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Managing React state with Redux

The example of Facebook dealing with chat problem shows how important it is to properly manage the state of web applications (and I mean UI state). Facebook tried to synchronize a counter between unread messages and currently open chatboxes which caused lots of problems for the users.

What is wrong with React state

Using state built in React components is very tempting, but when application gets more complex and lots of parts have to communicate with each other debugging it becomes really hard task. It’s difficult to see the data flow and how various components communicate.

In React, components can easily communicate with their children by passing them props, and children can talk back by callback functions, but what if we need to notify neighbour or some faraway component? React data flow diagram Black arrows shows where communication goes just right and red arrows indicate where problems emerge.

Flux as possible solution

Flux is not a library or framework, it’s an application architecture that completes React by utilizing an unidirectional data flow, but you can use Flux with any other library or framework (even with Angular).

Flux flow diagram Source: https://facebook.github.io/flux/docs/overview.html

In this diagram we can see primary mental Flux model.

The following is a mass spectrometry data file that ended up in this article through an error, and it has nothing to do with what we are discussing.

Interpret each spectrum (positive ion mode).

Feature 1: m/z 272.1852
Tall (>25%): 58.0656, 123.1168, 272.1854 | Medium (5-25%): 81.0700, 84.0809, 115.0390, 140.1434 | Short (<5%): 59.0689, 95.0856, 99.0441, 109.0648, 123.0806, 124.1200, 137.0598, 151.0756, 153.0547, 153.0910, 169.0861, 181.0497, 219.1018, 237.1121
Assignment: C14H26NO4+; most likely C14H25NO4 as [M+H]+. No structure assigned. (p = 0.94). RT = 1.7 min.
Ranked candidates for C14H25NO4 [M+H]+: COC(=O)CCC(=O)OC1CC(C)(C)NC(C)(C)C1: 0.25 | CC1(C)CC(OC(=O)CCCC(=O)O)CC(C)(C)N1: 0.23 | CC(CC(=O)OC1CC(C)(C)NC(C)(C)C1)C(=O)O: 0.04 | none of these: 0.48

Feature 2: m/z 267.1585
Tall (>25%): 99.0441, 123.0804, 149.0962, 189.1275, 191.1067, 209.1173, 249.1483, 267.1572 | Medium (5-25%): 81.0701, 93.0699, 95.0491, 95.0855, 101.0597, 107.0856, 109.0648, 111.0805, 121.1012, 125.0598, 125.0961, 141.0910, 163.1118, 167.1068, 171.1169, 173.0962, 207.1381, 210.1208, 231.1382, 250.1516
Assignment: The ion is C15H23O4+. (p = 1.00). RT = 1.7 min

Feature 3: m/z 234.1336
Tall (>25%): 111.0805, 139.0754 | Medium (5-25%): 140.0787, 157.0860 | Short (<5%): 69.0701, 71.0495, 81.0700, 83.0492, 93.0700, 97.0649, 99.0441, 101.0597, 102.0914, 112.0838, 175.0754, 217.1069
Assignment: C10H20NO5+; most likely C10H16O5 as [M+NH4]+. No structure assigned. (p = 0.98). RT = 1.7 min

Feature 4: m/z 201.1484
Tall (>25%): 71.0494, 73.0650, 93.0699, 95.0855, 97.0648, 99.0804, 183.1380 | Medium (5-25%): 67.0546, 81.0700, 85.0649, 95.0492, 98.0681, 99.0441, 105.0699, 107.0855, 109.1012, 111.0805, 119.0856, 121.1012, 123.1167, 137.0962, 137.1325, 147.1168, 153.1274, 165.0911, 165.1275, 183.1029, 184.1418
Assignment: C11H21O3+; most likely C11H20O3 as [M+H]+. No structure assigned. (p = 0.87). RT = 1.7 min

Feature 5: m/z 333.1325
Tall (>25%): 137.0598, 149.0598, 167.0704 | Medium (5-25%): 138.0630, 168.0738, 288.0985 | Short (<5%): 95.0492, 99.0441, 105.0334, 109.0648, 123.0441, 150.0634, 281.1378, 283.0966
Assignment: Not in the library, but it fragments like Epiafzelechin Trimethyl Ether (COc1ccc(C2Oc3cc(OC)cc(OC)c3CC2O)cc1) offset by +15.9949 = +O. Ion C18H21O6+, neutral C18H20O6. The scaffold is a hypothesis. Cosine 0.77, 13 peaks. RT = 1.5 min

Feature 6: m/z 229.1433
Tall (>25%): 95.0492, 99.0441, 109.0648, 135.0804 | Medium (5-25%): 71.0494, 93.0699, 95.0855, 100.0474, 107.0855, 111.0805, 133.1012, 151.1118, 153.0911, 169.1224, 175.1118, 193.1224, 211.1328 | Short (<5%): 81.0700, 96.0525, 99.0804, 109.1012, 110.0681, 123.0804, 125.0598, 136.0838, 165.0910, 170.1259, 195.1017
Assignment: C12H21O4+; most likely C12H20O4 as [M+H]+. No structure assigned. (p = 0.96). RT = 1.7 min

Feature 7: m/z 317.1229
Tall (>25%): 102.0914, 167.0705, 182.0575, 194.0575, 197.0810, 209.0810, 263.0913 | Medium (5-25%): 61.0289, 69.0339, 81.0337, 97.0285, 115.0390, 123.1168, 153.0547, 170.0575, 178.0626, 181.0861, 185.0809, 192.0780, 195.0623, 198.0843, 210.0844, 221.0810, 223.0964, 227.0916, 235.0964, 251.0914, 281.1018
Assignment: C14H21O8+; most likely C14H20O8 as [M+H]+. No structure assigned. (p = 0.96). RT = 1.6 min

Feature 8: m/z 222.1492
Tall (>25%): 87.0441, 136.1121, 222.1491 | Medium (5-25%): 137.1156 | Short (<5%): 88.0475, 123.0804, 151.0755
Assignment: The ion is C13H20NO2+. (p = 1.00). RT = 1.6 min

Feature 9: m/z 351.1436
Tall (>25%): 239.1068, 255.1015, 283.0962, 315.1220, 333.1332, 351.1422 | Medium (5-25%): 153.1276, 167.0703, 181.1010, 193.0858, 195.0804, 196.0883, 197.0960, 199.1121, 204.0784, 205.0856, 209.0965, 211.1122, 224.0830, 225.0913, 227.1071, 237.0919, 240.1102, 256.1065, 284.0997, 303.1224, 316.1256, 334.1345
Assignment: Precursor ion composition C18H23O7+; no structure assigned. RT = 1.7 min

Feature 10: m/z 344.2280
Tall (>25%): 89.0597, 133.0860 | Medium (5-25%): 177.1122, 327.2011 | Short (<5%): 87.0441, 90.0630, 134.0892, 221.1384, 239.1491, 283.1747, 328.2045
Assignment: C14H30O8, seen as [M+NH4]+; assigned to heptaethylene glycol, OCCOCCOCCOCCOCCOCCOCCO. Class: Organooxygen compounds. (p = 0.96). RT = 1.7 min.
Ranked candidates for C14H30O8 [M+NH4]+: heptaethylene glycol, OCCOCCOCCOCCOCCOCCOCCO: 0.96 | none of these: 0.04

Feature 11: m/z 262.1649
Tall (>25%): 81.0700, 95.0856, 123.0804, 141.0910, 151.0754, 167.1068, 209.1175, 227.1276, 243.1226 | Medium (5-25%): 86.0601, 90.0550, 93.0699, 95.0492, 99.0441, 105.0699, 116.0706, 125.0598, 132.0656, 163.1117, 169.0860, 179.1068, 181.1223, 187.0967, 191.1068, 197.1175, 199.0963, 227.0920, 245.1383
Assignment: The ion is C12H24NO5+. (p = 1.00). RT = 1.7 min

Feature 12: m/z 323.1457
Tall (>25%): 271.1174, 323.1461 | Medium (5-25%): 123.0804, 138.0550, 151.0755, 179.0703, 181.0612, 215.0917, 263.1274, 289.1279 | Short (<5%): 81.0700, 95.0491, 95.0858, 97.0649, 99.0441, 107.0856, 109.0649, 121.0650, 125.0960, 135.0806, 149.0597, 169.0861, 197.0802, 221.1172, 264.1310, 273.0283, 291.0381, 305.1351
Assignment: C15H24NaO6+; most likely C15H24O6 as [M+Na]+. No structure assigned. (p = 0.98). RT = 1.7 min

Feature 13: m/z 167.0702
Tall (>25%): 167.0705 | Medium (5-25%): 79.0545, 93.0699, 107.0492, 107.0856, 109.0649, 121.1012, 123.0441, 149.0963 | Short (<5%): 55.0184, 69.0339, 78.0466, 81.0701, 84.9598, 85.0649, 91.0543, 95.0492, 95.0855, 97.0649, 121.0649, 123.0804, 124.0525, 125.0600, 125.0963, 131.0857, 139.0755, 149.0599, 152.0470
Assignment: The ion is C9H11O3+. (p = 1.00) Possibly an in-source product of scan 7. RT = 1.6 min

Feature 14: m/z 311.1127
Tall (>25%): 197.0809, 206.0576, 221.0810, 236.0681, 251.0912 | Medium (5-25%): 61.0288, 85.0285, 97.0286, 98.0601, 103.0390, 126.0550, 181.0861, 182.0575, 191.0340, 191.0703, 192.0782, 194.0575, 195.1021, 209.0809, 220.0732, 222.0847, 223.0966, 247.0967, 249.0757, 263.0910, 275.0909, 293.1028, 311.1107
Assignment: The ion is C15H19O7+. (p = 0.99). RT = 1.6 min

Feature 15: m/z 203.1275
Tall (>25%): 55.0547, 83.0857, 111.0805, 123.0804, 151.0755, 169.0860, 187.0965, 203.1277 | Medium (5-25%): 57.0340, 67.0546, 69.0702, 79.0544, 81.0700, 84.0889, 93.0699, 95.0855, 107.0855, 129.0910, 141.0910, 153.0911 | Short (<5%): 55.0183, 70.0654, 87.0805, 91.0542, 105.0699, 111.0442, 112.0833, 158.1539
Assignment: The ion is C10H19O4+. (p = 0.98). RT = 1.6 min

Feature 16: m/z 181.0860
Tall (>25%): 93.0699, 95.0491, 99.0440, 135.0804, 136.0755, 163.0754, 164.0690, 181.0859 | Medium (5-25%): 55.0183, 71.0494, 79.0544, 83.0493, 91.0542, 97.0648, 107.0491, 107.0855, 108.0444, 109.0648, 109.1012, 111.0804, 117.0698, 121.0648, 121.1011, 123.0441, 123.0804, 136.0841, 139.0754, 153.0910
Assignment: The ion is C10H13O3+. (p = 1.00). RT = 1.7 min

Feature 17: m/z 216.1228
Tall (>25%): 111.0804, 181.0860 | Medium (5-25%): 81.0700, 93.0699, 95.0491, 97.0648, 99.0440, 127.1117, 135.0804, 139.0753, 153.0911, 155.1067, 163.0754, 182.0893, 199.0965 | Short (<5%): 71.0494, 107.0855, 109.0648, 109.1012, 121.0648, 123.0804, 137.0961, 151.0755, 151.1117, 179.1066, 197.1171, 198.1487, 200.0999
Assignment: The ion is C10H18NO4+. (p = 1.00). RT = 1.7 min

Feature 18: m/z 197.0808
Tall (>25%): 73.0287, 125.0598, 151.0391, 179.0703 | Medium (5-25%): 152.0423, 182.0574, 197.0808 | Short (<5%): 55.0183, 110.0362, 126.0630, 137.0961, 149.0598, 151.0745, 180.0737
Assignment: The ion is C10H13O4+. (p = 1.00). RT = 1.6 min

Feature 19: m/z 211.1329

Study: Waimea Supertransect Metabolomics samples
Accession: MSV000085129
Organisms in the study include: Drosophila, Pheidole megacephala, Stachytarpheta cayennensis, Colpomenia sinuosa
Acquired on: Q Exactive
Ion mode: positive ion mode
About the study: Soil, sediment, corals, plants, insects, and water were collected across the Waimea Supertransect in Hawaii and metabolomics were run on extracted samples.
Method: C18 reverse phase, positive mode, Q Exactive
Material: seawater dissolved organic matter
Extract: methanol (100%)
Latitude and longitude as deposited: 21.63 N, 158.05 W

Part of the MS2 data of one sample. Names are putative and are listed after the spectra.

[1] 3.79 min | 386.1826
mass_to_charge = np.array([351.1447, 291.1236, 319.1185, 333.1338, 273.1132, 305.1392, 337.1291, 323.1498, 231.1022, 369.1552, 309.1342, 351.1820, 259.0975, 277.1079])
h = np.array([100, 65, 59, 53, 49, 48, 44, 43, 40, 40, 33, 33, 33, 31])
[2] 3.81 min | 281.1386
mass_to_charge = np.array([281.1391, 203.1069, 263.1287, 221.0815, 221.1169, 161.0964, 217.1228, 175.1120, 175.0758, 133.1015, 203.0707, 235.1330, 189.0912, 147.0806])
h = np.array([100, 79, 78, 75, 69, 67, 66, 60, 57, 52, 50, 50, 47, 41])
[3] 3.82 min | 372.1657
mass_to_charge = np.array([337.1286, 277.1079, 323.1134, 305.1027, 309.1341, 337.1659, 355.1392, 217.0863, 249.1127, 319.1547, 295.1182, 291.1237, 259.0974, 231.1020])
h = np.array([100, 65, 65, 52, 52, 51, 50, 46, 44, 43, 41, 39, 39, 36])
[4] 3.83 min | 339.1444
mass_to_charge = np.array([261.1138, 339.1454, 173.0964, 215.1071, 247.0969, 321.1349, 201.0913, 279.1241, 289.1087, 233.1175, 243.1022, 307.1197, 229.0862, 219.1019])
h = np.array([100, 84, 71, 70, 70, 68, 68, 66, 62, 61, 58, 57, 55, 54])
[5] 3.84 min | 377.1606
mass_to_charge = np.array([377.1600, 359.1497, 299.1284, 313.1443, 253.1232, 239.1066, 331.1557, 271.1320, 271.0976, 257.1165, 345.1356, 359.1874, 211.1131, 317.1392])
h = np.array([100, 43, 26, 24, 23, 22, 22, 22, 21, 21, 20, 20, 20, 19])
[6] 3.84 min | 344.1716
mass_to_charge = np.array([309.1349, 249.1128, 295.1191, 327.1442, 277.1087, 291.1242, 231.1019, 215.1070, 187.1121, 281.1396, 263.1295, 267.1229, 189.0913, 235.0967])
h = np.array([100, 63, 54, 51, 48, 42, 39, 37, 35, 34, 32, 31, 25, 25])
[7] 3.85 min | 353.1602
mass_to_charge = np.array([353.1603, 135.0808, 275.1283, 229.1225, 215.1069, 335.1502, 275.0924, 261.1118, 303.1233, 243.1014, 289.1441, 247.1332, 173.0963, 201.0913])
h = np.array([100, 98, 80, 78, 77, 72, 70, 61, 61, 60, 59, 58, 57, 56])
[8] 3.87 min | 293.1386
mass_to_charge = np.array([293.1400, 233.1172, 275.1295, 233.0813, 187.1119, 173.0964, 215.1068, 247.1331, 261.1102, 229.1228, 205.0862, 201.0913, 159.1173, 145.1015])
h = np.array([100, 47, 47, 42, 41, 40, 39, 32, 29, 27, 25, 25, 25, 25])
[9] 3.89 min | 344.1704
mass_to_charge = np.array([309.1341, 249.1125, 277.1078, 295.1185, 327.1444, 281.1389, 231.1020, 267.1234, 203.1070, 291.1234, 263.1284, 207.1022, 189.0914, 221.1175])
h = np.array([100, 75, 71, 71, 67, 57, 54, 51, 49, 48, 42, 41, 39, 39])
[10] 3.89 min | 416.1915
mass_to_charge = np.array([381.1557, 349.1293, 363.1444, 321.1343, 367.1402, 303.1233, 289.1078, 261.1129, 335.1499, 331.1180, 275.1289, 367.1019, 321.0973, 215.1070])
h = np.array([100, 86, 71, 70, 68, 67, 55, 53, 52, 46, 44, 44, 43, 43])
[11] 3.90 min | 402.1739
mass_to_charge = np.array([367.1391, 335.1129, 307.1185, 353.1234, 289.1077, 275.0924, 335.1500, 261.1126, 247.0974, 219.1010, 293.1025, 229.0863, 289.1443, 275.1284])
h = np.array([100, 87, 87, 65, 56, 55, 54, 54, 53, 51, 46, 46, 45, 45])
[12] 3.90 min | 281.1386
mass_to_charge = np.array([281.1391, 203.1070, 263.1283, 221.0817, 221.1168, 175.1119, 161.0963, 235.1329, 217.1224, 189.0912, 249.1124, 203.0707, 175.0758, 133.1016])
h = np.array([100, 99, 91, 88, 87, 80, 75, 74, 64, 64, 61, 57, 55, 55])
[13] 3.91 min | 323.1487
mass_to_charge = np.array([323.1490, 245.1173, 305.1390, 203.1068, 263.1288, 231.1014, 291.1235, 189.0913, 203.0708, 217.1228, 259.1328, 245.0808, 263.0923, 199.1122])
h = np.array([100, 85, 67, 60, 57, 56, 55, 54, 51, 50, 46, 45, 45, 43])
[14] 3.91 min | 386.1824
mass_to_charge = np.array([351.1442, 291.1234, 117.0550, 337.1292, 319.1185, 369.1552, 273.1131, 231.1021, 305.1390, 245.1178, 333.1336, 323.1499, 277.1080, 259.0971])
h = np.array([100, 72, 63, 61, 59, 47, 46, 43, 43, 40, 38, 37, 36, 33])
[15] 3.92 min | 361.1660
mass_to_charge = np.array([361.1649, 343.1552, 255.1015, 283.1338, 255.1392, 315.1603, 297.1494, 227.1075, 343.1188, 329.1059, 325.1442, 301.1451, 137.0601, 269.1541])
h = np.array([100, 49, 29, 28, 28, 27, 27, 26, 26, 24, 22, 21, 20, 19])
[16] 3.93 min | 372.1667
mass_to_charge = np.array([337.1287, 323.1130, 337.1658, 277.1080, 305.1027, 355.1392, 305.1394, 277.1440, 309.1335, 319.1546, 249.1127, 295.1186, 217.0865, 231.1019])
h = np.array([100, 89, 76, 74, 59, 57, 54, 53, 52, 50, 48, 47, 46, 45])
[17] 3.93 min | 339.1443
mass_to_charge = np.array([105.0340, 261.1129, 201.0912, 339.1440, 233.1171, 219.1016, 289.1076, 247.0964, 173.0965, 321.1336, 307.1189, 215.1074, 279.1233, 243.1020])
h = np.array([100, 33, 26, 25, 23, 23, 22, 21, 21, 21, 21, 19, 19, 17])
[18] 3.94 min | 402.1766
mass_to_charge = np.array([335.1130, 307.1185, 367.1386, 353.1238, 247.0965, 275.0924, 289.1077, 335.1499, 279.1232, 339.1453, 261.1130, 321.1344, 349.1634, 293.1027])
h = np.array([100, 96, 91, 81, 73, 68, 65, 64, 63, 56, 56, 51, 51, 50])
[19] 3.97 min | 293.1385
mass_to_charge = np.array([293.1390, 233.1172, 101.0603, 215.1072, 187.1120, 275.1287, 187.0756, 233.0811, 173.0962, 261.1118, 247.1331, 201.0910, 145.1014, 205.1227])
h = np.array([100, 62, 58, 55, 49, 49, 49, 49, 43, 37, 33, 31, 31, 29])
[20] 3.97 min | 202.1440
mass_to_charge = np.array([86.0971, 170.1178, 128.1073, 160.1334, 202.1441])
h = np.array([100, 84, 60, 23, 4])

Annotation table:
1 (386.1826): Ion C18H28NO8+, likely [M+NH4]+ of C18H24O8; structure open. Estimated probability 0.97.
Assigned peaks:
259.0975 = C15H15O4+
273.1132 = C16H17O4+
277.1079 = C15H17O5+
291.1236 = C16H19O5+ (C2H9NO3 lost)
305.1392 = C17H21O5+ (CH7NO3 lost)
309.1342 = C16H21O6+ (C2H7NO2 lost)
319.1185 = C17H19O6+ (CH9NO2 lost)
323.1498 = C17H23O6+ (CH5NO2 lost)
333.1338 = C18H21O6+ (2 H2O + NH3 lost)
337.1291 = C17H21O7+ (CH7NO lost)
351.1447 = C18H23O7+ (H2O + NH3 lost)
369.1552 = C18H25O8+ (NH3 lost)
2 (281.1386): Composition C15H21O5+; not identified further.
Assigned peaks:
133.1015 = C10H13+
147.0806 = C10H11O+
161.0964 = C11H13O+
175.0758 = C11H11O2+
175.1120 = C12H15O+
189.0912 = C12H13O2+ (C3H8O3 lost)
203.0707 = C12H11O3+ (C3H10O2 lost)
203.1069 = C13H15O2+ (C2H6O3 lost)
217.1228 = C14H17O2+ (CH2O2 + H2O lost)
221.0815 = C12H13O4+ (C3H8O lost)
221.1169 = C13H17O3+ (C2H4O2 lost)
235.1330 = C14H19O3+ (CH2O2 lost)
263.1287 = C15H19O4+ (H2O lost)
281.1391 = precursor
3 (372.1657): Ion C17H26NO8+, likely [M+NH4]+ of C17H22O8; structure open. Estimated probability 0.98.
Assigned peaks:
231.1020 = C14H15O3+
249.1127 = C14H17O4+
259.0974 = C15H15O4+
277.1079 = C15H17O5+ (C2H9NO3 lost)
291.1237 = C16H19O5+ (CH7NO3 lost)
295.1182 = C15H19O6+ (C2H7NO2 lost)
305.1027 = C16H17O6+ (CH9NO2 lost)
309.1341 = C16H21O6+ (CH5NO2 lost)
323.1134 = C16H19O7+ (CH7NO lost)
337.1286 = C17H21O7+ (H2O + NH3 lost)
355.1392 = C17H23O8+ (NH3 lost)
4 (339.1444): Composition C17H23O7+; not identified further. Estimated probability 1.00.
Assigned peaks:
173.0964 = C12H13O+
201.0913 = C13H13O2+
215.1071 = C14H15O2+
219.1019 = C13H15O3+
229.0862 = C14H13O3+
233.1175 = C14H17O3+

Dispatcher

It’s a single central hub managing managing a whole data flow, which distributes the actions to the stores. Every store provides a callback and when a new action is sent to a dispatcher each store receives it via previously registered callback.

Stores

Stores contain all state and logic of application. After store registers itself in dispatcher, it receives the action as a parameter by this callback. Then based on action type, store interprets what should be done with it and finally updates application state.

Views

Views display our state and listen for change events then retrieve new data from the stores and provide new data to all their child views.

Actions

Action is any plain js object with type property defined. You can pass it to a dispatcher, who will send it to his registered stores. We may create a helper methods which sends action to dispatcher.

Redux, implementation of Flux done right

Well, maybe not quite implementation, Redux is strongly inspired by Flux, but does not have concept of a dispatcher and Flux store is equal to Redux reducer. However, I decided to use this library, mostly because it’s simplified a little bit. Actually, the Redux author made a great post answering the question why to use Redux over Facebook Flux, you can read it here.

Redux three principals are:

  • Single source of truth
  • State is read-only
  • Changes are made with pure functions

First rule says that there is only one place where all application state is stored.

The second rule implies that the state is immutable, which means that instead of mutating an existing object a new object with changed properties is created. Sticking to this allows us to create really predictable application.